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Issue 1784 (PDF)
The student newspaper of Imperial College London

Keep the Cat Free

Is It Beginning to Look a Lot Like Christmas?

When is it ok to start celebrating Christmas?

Sandra Seitamaa V Y G1sn Tw Unsplash Photo: Sandra Seitamaa on Unsplash


in Issue 1784

Christmas is typically celebrated universally on the 25th of December. However, when the holiday season commences is a fiercely contentious subject. On the surface, this may appear as an innocent topic of conversation, yet underneath lies a ticking time bomb of controversy which carries with it a series of explosive implications. These include the following: Christmas tree assembly, Christmas playlist compilation, and mulled wine manufacturing. 

Tesco would have you believe that Christmas starts in October; talk about giving an inch and taking a mile. Obviously, there are serious economic incentives for the UK high street to start advertising Christmas earlier than would be expected, providing one benchmark to when Christmas starts, no matter how much the thought of eating a mince pie in October may make your skin crawl! 

In Kanye West’s debut Christmas song titled “Christmas in Harlem”, Kanye famously describes celebrating Christmas “Right after autumn falls”. Consulting the world wide web, the Autumn, or as Mr West describes “Fall”, ends on the 21st of December. This somewhat surprised me as I thought Kanye was a big Christmas fan, although the proximity to Thanksgiving in the US suggests his possible need for rest in between the seasonal periods. Mr West’s perspective on this matter helps provide international context; where it must be stated that this is a global issue and underlines the narrowmindedness of some attitudes. 

The common perspective is that Christmas and its associated festivities commence on the 1st of December, no ifs or buts. Seeing as this is the month in which Christmas day occurs it makes sense to initiate the holiday season on the 1st given it is the beginning of December. That is not to say that this line of thinking is without its flaws. First, there are still 24 days remaining until the date itself, with many schools and employers continuing to work past this date until a few days prior. Furthermore, does that mean you should go out and buy a Christmas tree on the 1st? In which case this presents the possible risk of pine needles clogging up the carpet. The abscission of needles in Balsam Fir (Abies balsamea) trees was analysed in a study carried out by the Christmas Tree Research Centre at Dalhousie University, Canada. The paper identified an estimated 100% abscission rate after roughly 2 weeks assuming a 1-week abscission initiation period. This would suggest that the optimal date for Christmas tree purchasing should lie around the 10th of December, or the 21st if your name rhymes with Can Ye Rest. Although this analysis provides detail on Balsam Fir trees which are native to North America and similar to the native Norway Spruce (Picea abies) which is typically sold in the UK, it provides a comparative representation as to the potentially devastating consequences which could occur should needle abscission commence earlier than expected.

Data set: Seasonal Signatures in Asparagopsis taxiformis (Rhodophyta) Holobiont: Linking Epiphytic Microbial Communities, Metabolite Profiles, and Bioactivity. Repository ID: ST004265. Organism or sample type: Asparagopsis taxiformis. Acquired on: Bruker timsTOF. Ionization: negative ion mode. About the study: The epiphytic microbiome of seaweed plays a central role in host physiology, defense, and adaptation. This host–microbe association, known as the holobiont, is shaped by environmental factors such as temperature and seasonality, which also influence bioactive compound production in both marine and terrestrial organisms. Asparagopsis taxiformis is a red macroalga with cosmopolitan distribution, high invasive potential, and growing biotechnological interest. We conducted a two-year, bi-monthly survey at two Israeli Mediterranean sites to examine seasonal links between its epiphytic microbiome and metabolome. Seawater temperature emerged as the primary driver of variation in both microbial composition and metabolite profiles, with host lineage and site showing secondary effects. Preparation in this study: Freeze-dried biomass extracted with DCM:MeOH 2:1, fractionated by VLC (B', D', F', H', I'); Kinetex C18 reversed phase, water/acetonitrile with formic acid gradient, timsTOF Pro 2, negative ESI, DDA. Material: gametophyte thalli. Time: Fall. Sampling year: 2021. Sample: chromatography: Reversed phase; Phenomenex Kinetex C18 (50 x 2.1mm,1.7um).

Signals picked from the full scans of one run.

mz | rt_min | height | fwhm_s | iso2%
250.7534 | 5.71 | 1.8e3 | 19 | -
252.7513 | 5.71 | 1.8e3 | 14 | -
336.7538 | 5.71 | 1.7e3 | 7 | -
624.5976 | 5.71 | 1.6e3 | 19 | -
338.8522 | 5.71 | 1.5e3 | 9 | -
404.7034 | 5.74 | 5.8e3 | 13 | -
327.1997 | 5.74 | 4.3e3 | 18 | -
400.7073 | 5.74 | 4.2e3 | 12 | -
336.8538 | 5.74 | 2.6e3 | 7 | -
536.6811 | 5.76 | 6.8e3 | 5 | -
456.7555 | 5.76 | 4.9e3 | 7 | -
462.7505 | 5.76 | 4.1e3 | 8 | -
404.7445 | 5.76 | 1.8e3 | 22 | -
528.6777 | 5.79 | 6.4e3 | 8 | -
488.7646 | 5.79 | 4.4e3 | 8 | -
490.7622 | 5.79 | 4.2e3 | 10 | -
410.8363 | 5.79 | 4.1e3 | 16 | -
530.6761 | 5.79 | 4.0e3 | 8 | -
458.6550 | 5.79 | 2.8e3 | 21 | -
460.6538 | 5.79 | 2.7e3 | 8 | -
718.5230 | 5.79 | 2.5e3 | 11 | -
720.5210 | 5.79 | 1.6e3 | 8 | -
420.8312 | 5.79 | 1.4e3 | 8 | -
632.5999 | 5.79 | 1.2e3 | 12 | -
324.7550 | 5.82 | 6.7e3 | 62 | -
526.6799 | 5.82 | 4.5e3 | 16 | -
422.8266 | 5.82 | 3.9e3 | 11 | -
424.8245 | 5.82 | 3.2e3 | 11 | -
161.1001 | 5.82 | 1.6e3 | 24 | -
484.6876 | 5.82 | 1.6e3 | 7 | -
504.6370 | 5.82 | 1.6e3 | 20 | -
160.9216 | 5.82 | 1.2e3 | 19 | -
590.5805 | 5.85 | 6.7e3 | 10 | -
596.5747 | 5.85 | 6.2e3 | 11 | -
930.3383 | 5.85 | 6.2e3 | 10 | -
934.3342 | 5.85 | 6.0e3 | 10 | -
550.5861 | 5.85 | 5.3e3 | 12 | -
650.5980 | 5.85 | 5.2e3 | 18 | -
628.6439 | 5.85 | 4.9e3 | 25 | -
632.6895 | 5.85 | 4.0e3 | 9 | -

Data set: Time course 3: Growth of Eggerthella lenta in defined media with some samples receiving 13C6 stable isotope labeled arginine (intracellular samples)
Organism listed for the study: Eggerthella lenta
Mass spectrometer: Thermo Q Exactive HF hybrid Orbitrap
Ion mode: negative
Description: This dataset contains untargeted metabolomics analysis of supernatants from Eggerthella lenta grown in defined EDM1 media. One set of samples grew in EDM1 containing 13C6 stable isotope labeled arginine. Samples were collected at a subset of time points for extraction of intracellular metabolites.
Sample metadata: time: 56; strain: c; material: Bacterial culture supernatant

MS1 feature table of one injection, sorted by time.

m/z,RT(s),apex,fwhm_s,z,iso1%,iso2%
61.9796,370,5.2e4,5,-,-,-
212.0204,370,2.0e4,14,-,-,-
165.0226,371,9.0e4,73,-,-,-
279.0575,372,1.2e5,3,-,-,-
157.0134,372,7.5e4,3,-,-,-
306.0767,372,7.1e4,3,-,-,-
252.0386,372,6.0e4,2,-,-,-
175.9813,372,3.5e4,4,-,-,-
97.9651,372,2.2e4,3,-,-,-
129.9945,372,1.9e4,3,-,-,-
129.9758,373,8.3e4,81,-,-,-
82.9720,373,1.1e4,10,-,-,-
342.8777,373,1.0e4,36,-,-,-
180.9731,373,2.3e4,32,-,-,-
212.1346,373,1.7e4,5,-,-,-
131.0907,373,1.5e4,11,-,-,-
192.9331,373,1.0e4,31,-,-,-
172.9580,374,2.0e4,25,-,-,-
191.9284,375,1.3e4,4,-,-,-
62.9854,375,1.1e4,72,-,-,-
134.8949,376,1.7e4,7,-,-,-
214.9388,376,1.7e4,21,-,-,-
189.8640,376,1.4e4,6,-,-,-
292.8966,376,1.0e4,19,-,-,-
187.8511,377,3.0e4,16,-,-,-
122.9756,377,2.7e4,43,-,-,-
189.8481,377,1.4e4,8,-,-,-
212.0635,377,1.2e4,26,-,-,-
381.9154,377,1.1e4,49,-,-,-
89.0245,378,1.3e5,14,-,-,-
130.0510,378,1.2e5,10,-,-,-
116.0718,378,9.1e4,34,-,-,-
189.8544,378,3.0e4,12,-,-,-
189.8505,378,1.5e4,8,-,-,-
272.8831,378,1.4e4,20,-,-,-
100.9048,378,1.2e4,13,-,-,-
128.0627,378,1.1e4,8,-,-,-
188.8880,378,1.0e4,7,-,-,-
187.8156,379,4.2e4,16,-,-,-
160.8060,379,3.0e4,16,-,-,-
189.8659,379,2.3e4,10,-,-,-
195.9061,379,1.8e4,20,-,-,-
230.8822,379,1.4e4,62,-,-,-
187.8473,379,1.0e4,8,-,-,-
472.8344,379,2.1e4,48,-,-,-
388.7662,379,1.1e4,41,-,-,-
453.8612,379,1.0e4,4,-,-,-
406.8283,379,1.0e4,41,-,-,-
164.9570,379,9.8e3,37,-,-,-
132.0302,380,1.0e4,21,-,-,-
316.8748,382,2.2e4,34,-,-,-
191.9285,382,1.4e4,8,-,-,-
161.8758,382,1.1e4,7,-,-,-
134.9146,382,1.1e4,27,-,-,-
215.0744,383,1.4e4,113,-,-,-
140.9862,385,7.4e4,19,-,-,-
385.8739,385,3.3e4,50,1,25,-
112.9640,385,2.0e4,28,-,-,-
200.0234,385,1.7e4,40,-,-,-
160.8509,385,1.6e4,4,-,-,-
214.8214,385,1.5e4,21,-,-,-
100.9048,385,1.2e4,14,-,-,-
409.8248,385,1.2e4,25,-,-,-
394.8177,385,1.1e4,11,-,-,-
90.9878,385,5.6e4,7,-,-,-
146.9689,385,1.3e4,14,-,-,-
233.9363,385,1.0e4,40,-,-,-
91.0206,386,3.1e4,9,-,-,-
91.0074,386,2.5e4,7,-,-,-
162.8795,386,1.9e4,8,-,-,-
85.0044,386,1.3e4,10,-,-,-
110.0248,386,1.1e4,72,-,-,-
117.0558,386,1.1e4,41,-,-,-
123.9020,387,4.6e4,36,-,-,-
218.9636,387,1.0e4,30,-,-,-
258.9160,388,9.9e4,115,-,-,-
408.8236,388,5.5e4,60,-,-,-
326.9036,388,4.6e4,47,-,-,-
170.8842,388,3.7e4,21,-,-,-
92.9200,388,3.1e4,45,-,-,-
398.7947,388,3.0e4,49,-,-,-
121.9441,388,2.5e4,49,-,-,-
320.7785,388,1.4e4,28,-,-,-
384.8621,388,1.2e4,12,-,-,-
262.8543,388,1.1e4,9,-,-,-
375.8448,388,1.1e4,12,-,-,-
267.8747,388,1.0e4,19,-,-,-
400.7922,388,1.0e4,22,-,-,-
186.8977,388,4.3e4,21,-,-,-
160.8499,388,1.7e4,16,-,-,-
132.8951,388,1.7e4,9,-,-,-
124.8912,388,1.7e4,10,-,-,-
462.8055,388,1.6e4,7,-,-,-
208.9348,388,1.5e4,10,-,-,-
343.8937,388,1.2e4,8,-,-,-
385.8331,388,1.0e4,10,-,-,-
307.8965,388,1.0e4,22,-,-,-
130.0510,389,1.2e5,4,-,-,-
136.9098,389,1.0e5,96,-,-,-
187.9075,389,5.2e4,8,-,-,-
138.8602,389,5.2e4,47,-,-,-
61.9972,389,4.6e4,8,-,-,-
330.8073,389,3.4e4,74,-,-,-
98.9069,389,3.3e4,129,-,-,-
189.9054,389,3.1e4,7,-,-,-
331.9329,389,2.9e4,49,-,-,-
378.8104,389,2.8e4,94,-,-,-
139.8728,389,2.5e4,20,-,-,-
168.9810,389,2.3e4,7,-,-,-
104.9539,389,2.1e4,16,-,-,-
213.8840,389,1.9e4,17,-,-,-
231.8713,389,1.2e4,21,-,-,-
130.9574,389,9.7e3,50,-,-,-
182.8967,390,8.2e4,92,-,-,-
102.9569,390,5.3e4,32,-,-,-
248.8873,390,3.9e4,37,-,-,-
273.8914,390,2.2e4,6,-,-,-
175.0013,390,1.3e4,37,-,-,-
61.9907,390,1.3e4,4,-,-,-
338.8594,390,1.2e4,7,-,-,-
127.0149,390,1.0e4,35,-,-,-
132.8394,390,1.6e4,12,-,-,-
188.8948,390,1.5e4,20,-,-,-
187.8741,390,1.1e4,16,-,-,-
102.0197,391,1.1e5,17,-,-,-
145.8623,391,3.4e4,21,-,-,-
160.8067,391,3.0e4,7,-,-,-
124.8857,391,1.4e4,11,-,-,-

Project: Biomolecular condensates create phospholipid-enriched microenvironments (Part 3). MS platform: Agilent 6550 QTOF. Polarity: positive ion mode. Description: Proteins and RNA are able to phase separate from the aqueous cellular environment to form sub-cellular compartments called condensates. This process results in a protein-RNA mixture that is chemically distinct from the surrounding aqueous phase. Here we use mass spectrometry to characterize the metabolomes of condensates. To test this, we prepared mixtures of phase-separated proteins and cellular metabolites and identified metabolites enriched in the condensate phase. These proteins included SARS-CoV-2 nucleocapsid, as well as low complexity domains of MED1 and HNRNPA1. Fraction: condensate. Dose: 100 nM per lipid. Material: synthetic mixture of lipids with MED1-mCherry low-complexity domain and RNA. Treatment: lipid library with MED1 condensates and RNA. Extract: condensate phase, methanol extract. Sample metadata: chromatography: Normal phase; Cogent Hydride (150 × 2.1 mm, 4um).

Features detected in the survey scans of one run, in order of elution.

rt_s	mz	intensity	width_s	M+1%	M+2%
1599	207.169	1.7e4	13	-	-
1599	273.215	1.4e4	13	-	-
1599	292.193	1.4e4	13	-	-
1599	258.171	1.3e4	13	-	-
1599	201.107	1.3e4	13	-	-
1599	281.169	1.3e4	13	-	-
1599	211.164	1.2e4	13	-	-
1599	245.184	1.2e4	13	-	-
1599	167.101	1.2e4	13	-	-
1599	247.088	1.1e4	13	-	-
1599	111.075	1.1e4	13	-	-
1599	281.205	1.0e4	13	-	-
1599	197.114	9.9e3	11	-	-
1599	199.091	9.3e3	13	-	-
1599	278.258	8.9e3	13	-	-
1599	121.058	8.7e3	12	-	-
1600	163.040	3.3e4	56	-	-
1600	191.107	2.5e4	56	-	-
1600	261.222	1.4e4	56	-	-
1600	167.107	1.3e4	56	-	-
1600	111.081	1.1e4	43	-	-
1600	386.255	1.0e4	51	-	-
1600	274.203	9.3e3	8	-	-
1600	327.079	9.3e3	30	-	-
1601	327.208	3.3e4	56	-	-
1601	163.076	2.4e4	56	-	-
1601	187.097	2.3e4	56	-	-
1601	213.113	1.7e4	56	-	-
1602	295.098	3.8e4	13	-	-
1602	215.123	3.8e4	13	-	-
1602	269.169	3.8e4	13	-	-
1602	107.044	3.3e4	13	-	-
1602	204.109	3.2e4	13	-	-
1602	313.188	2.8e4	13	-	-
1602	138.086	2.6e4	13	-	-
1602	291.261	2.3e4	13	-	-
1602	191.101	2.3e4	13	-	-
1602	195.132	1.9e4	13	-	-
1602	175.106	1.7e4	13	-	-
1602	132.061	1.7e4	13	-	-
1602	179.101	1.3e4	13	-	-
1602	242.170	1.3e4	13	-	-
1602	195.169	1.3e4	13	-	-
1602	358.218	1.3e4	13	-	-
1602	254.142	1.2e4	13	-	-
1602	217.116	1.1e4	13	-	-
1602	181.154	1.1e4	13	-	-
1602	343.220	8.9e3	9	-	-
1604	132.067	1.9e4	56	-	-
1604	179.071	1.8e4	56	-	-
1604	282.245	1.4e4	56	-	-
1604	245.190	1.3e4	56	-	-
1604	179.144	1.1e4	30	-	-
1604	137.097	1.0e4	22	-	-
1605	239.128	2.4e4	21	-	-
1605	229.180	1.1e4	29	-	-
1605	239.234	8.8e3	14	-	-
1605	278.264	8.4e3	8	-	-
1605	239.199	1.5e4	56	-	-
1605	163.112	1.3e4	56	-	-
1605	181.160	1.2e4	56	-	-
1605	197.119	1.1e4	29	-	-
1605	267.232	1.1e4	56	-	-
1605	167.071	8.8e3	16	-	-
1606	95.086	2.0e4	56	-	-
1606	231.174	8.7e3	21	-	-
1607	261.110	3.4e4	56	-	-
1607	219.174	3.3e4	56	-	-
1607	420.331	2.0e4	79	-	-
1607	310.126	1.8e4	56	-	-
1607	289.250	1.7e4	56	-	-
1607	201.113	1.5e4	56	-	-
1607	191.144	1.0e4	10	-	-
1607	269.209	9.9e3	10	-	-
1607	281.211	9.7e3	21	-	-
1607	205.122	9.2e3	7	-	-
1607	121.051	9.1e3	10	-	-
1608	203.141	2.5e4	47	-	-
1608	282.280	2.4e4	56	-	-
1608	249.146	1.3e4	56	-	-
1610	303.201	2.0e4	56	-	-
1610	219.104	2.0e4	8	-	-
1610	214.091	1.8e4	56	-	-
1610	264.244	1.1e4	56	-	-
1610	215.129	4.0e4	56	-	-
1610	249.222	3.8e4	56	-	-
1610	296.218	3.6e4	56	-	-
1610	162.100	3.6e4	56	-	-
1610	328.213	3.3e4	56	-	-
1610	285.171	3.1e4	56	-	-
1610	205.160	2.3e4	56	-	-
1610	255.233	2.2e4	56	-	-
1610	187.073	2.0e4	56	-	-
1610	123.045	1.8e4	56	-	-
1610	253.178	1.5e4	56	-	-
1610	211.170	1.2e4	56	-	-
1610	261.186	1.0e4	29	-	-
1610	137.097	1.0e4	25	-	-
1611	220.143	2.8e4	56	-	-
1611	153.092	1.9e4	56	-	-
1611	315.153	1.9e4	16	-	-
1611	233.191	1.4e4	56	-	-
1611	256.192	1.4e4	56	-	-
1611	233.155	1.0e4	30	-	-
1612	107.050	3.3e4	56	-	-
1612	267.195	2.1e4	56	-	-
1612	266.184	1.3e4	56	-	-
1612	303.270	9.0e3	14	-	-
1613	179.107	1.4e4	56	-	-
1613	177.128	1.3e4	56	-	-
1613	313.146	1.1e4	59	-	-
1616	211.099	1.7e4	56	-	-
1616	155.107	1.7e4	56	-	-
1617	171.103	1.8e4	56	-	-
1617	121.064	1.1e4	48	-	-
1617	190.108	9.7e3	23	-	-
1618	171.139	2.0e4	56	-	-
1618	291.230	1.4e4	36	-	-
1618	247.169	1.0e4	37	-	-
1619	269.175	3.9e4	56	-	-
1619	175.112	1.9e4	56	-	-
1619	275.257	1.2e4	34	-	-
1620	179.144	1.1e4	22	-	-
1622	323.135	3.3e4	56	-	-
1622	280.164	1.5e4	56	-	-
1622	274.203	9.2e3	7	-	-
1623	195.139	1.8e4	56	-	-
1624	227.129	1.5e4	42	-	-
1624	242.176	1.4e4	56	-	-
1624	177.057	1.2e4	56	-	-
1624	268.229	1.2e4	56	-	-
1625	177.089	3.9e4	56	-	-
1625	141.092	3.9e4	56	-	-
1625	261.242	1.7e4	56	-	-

Contrary to the early Christmas theories, there are those who believe in the twelve days of Christmas, which start on Christmas Day itself and run through the new year until the 5th of January. A day prior to “Epiphany”, more commonly known as Three Kings Day, which commemorates the visit of the three wise men to Jesus Christ days after his birth. 

Whatever side of the proverbial fence you may stand on, Christmas means different things to different people and should be treated as such. Celebrate when you want with those you want. In the immortal words of Ferris Bueller, “Life moves pretty fast. If you don’t stop and look around once in a while, you could miss it…”. 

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